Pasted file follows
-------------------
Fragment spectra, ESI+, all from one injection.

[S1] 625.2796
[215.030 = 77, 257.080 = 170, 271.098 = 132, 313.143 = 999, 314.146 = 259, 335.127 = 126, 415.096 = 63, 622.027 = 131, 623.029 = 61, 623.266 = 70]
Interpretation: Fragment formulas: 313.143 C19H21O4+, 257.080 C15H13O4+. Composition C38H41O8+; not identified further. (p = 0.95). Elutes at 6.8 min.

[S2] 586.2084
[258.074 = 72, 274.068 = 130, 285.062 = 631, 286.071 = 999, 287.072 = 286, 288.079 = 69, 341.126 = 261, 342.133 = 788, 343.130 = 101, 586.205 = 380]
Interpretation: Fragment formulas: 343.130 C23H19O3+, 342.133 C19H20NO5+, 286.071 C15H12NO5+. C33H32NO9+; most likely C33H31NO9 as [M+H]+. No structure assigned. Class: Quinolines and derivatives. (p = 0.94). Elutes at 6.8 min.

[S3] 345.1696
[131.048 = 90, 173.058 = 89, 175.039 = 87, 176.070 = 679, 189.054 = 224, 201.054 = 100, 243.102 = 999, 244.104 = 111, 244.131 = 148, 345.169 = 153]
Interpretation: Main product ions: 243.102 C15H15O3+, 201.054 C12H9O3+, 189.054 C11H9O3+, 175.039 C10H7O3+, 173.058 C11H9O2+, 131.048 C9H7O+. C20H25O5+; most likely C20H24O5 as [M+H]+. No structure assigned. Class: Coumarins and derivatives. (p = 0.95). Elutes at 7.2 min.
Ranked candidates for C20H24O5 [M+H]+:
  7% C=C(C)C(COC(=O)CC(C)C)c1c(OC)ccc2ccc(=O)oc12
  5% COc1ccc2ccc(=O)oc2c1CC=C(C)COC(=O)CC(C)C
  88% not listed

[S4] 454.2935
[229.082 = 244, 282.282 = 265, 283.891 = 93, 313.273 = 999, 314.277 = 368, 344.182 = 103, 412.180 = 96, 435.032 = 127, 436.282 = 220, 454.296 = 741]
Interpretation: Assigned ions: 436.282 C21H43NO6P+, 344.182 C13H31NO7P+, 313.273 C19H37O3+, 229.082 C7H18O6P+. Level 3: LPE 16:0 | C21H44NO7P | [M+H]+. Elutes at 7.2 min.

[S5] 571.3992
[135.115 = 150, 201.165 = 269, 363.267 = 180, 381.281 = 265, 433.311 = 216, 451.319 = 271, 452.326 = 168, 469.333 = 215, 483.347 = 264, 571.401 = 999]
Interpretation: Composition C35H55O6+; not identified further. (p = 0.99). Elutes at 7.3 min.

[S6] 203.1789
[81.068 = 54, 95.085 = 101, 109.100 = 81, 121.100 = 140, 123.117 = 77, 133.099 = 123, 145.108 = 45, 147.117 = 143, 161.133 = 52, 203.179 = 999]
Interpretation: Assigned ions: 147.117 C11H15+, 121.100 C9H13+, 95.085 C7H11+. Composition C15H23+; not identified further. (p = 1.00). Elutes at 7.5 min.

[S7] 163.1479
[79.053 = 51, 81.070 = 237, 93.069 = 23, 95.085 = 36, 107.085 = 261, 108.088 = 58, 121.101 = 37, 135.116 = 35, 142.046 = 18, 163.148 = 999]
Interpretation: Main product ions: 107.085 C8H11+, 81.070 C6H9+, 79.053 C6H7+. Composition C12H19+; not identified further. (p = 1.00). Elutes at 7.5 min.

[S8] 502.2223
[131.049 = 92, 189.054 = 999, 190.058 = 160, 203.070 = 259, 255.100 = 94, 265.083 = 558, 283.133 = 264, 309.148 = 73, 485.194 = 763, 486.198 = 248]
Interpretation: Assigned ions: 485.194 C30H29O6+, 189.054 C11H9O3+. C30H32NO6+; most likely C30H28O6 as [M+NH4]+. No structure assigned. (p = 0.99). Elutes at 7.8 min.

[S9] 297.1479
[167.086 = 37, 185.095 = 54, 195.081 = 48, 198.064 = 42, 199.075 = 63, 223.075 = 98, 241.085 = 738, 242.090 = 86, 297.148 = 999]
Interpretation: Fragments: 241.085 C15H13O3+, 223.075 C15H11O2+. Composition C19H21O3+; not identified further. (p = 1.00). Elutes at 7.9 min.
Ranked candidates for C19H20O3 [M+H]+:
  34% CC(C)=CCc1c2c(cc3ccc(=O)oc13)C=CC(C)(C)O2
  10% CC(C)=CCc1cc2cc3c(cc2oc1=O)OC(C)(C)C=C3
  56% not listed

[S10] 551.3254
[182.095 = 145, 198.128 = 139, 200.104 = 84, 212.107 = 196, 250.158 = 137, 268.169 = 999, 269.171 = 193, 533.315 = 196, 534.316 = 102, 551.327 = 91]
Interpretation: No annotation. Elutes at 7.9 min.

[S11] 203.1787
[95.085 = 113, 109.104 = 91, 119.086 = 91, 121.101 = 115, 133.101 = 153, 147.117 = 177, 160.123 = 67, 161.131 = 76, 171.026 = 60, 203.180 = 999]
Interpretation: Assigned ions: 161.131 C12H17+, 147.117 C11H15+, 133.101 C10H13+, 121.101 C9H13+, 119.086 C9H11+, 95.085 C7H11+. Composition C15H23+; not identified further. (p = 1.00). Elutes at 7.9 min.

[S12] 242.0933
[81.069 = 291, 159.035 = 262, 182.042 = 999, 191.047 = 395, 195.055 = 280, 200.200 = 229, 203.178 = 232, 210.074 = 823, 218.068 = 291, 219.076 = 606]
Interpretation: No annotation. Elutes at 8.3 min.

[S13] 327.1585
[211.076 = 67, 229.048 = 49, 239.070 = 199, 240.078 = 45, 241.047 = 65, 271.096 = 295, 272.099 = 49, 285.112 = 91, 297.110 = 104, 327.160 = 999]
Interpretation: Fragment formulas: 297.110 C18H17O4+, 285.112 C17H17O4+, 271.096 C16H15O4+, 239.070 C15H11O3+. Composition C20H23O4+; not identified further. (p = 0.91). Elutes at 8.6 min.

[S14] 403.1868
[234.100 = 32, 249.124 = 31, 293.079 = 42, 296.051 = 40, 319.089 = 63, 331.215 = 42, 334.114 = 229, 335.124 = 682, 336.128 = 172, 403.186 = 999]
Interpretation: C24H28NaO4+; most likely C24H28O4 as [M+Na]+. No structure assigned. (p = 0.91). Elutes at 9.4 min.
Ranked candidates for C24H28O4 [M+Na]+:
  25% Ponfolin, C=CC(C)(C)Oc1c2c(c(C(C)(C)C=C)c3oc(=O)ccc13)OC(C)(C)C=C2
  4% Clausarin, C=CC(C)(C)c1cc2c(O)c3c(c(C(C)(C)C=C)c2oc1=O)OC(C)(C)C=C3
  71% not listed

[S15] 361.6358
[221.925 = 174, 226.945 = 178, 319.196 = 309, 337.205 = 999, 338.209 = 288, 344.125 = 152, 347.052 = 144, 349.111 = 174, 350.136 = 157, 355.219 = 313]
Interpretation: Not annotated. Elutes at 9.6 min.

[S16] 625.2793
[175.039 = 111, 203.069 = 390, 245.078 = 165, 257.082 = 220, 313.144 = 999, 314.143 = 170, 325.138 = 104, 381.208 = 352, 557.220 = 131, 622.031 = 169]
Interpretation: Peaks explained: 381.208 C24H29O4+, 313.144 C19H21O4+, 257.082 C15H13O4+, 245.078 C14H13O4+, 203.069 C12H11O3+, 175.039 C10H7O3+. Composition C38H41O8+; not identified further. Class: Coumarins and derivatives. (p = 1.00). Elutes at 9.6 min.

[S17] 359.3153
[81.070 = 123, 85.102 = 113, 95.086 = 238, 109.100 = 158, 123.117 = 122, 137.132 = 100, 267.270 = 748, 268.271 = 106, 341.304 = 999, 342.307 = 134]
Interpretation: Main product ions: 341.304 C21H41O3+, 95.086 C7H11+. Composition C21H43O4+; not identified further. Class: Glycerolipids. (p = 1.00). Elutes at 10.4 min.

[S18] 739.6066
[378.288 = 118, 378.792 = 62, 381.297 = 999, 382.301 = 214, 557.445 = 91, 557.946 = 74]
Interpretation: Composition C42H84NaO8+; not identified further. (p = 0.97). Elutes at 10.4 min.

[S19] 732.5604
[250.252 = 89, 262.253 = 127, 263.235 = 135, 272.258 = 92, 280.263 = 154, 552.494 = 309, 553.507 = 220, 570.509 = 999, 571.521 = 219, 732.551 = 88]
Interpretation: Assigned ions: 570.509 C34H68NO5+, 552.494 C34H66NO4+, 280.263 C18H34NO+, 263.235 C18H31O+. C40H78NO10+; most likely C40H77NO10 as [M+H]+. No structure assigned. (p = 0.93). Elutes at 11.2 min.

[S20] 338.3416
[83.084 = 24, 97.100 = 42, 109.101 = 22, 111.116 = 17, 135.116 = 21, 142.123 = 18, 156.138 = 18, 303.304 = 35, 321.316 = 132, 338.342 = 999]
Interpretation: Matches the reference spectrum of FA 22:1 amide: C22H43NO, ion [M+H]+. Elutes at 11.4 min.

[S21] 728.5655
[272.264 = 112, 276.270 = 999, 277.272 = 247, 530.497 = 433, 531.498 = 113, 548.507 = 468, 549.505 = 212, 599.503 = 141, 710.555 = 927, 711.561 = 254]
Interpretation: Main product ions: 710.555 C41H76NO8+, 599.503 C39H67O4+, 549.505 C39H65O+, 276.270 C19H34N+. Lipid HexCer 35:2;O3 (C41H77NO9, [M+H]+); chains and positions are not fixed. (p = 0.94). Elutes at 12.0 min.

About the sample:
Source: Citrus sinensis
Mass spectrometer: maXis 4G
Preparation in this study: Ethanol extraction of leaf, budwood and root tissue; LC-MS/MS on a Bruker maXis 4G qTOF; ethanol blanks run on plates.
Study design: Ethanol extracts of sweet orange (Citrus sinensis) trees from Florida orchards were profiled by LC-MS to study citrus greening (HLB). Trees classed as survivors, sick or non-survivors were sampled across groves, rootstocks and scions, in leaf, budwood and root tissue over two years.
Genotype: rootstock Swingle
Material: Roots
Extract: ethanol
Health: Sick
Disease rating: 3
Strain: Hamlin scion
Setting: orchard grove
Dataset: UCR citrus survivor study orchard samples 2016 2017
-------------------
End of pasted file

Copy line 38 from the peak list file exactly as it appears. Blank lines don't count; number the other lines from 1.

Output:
[182.095 = 145, 198.128 = 139, 200.104 = 84, 212.107 = 196, 250.158 = 137, 268.169 = 999, 269.171 = 193, 533.315 = 196, 534.316 = 102, 551.327 = 91]